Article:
Move over Valek, there’s a new nun in town. Sydney Sweeney’s Sister Cecilia is the latest ass-kicking agent of God ready to throw down with the worst that Hell can offer. Actually, no she isn’t. Michael Mohan’s Immaculate is a religious horror that is not in keeping with recent offerings, such as The Nun films and Prey for the Devil, in that our lead is not fighting demons or the possessed.  Instead, she is dealing with a miracle - an immaculate conception - following her transfer from her closed parish in the States to a secluded convent in picturesque Italy -and as the story progresses, it becomes clear that not everything is as it seems in the sprawling, echo-filled convent lit mainly by candles and atmosphere. Immaculate is a solid slow-burn horror until it takes a turn in the final fifteen minutes where it leans fully into its gonzo nature, channelling the New French Extremity subgenre of years past and delivering a finale that feels bolder than most in recent years. Sydney Sweeney continues her recent dabbling in different genres and delivers a strong overall performance despite an admittedly rocky opening act, leading to an all-in virtuoso final one-take sequence. It should be said that, narratively, Immaculate isn’t necessarily providing anything original, however, its dedication to atmosphere, scares and impressive gore keeps this entertaining for the entirety of its brisk runtime. That was my main takeaway from the film, for a story dealing with heavy subjects and imagery, I found myself simply enjoying what I was watching. The filmmakers were able to move between moods deftly and I never felt an imbalance in tone - though I do believe an extra ten minutes (or so) in the final third would have eased its slightly frantic feel, or maybe the chaotic nature was just what the film needed to end on. Either way, Immaculate was an unexpected curveball given the major recent genre and subgenre outputs. Effectively crafted with an unnerving score from Will Bates, it felt bold at times, and patient at others leading to its gonzo finale. Sweeney is impressive here, and, though it may not be perfect, it was nuntheless a lot of fun - surprisingly, too.


Ghostbusters: Frozen Empire


Sony Pictures Releasing // Directed by Gil Kenan // Starring Paul Rudd, Carrie Coon, Finn Wolfhard, Mckenna Grace, Kumail Nanjiani, Patton Oswalt, Celeste O'Connor, Logan Kim, Emily Alyn Lind, James Acaster, Bill Murray, Dan Aykroyd, Ernie Hudson, Annie Potts, William Atherton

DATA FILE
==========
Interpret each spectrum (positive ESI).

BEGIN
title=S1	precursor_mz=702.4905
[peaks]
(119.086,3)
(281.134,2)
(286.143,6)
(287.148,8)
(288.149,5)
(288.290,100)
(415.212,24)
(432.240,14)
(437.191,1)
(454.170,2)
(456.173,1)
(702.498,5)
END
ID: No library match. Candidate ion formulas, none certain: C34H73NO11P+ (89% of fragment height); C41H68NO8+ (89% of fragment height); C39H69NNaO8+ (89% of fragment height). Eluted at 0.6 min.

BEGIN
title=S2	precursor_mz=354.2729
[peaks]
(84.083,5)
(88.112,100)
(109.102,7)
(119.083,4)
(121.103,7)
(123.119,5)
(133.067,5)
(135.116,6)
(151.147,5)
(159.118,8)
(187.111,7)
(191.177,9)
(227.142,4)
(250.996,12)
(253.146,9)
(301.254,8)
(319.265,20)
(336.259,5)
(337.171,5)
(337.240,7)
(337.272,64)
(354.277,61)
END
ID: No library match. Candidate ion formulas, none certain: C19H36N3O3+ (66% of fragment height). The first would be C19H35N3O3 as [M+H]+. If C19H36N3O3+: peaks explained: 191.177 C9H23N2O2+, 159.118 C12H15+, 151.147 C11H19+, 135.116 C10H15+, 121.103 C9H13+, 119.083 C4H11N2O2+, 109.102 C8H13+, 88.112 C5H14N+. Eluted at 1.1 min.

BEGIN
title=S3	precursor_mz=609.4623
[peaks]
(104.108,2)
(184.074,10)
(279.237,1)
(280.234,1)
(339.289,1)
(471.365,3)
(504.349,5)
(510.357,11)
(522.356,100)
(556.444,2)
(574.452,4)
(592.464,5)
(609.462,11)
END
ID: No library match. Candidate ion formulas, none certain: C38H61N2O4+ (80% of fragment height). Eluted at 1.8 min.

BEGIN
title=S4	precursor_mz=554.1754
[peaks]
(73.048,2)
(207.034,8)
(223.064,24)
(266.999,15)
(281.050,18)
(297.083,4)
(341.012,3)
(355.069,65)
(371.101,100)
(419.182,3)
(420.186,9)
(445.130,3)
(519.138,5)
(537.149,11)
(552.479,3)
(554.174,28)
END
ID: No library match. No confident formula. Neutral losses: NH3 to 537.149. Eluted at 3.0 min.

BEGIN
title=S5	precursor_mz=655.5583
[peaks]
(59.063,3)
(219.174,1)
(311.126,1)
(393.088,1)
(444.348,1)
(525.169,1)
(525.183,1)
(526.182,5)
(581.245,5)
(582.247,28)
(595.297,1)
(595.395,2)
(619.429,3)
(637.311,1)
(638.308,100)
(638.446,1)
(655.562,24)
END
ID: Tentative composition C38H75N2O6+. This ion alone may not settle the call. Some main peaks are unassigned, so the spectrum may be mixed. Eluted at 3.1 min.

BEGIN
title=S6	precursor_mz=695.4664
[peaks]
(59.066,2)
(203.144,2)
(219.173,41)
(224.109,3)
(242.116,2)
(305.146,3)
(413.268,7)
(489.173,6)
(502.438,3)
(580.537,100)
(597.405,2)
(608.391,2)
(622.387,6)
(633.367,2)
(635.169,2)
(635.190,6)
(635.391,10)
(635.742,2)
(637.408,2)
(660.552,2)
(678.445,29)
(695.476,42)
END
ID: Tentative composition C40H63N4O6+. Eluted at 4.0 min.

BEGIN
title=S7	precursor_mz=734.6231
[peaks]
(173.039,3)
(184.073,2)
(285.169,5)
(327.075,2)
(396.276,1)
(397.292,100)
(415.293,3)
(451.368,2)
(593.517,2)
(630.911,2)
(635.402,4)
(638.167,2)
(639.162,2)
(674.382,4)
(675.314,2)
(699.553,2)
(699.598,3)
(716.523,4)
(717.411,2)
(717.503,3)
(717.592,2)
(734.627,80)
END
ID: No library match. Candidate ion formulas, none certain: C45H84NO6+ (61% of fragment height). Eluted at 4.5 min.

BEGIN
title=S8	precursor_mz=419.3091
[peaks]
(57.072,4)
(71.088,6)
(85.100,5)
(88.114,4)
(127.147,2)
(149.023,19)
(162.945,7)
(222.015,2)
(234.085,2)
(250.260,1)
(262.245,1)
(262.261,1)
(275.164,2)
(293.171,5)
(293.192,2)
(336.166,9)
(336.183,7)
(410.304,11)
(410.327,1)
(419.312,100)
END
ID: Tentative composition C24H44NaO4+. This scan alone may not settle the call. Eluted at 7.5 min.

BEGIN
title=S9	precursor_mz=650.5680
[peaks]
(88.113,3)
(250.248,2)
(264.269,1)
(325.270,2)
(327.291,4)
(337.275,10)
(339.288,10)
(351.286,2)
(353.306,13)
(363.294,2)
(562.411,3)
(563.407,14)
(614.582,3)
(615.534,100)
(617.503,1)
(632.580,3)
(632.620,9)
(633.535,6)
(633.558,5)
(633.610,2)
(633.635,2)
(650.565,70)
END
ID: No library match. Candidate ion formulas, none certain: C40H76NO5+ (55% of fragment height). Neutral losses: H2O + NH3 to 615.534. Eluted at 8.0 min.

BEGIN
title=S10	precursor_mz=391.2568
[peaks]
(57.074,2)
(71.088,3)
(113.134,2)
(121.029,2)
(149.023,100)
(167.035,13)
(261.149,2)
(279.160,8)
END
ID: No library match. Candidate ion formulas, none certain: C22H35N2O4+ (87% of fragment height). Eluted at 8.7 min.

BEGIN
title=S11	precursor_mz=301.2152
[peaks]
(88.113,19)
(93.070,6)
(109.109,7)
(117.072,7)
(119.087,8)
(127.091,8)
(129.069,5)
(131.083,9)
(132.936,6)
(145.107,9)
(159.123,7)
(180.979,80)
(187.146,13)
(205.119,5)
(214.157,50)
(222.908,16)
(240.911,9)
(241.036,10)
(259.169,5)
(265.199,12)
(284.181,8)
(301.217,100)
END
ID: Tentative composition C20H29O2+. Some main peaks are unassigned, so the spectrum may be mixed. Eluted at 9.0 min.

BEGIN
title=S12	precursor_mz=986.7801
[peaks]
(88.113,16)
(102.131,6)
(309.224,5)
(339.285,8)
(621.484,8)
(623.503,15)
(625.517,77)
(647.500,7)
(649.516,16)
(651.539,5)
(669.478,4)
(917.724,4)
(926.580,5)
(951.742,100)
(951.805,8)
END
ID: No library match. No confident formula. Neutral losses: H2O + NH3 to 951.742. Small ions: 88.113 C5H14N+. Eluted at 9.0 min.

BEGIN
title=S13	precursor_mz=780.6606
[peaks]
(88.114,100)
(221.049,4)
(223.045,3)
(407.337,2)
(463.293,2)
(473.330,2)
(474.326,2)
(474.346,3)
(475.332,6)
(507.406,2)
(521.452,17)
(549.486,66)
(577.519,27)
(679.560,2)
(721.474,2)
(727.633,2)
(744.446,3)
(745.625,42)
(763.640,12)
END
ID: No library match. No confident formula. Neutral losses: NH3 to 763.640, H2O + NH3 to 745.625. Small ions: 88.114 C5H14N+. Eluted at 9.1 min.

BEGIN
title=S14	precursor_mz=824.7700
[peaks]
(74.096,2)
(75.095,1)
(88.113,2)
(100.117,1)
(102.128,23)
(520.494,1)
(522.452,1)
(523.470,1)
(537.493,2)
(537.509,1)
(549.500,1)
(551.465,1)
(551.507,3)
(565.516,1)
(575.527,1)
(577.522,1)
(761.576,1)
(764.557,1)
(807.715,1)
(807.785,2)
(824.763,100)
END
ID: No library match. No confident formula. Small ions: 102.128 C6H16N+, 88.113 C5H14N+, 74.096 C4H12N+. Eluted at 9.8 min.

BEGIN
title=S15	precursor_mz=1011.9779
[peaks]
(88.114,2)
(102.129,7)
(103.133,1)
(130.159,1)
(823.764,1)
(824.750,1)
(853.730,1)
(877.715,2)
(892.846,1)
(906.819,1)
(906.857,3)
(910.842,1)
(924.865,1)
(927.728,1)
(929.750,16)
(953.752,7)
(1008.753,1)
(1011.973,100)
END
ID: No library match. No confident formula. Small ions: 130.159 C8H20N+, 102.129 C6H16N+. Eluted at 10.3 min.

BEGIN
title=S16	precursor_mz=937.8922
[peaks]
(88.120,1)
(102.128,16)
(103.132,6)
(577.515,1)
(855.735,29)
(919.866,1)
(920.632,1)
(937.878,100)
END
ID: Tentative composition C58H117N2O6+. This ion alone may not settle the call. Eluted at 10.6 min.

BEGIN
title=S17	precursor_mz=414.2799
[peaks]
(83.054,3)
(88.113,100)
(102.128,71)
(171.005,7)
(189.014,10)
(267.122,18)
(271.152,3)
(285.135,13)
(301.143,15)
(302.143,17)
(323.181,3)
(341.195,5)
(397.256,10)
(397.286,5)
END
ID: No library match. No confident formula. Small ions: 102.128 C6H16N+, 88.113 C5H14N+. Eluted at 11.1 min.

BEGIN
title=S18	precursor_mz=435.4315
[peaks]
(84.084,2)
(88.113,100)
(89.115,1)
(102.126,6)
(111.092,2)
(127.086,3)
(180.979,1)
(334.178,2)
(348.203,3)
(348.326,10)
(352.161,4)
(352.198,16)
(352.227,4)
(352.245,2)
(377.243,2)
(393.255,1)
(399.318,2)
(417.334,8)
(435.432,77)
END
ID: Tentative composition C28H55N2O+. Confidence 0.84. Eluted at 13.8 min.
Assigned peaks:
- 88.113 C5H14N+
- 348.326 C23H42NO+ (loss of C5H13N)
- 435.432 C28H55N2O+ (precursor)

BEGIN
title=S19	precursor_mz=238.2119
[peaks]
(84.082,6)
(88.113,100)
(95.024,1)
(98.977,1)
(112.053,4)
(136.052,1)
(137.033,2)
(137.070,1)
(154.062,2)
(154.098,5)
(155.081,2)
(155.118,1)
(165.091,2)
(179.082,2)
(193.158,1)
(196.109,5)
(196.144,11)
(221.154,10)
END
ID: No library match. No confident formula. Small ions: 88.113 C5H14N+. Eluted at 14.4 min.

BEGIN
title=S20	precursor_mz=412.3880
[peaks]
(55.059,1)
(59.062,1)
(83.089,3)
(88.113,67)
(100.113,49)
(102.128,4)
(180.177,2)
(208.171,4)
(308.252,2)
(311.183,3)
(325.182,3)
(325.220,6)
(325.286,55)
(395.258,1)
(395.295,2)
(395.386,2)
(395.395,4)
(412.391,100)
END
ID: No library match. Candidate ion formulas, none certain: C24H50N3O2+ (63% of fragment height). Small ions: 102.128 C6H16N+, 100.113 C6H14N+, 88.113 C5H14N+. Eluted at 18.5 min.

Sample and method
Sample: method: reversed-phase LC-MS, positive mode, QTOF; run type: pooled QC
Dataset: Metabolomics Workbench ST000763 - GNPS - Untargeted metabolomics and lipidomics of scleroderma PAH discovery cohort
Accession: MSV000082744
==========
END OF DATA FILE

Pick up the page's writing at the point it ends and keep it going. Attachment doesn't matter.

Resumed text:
For the majority of my life, bustin’ has made me feel good. Great, in fact. I’ve been a fan of Ghostbusters since I was a kid way back when, and it has been so good to see the franchise back on the big screen again following 2016’s Answer the Call and 2021’s wonderful Afterlife. While 1984’s original classic was a snarky satire on small businesses and the supernatural horror genre, that hasn’t stopped Sony from expanding on its humble roots. Now, in 2024, we have Ghostbusters: Frozen Empire. Directed by Gil Kenan, this is the first film in the main continuity not directed by a Reitman - though Jason remains on board as a writer - and finds the whole gang from Afterlife, OGs included, back in New York City to bust a chilly ancient villain, Garakka, who is hellbent on claiming the city (and the world) as his frozen empire. The trailers promised something bigger than before and Frozen Empire is certainly bigger, but unfortunately, it is not better. It is absolutely an enjoyable romp, but one that is overstuffed and a world away from 1984’s original in terms of tone, vibe, and attempts at a grounded feel (yes, ghosts, walking statues and marshmallow men exist, hear me out). Where that film, and Ghostbusters II, succeeded was in keeping things focused on our crew, the schlubs who were just like us, but everyone involved worked with the tools they had - Frozen Empire takes wild detours that explicitly bring the supernatural to the human characters, and it is to the detriment of the story. The story itself is bursting at the seams from the beginning, with too many characters and too much happening. There are new villains, old characters, a focus on Phoebe's emotional arc, a new ghost-busting laboratory, and much more. As a result of trying to give every member of the cast something to work with, no character has a chance to stand out fully, and the story suffers. The characters and performances are all fine enough, Grace is again very good as Phoebe - though her main subplot (featuring a solid Lind) was horribly disappointing - and Rudd, Aykroyd, and Nanjiani provide strong supporting performances but the sheer volume of characters means no one has a chance to stand out fully. Murray, Oswalt, Hudson, Kim, Coon - all get fun moments but it becomes a mess by the time the big Marvel-esque showdown arrives complete with a fully CGI villain. Gozer and Vigo worked so well because they were played by actors on set, they felt authentic, but here the fear factor was lost despite Garakka’s great visual look. Now, there were plenty of great gags and quips throughout - Murray and Nanjiani were having a blast - alongside some fun scenes of bustin’ ghosts (including some cool new ghosts) and smaller character moments, so Frozen Empire isn’t a flop or a write-off. Far from it, it is very watchable and enjoyable but it is unfocused. The franchise seems geared firmly towards families now as its key demographic, which is fine as my daughter loved it, and this felt like the true start of passing the torch along. The supernatural horror parody is gone, and the snarky satire of politics and upstart business is gone, replaced by a direction that feels more blockbuster-focused. Kenan and co. aimed for something different, a risk which should be commended, but it didn’t entirely work leaving Ghostbusters: Frozen Empire as a fun but highly flawed effort.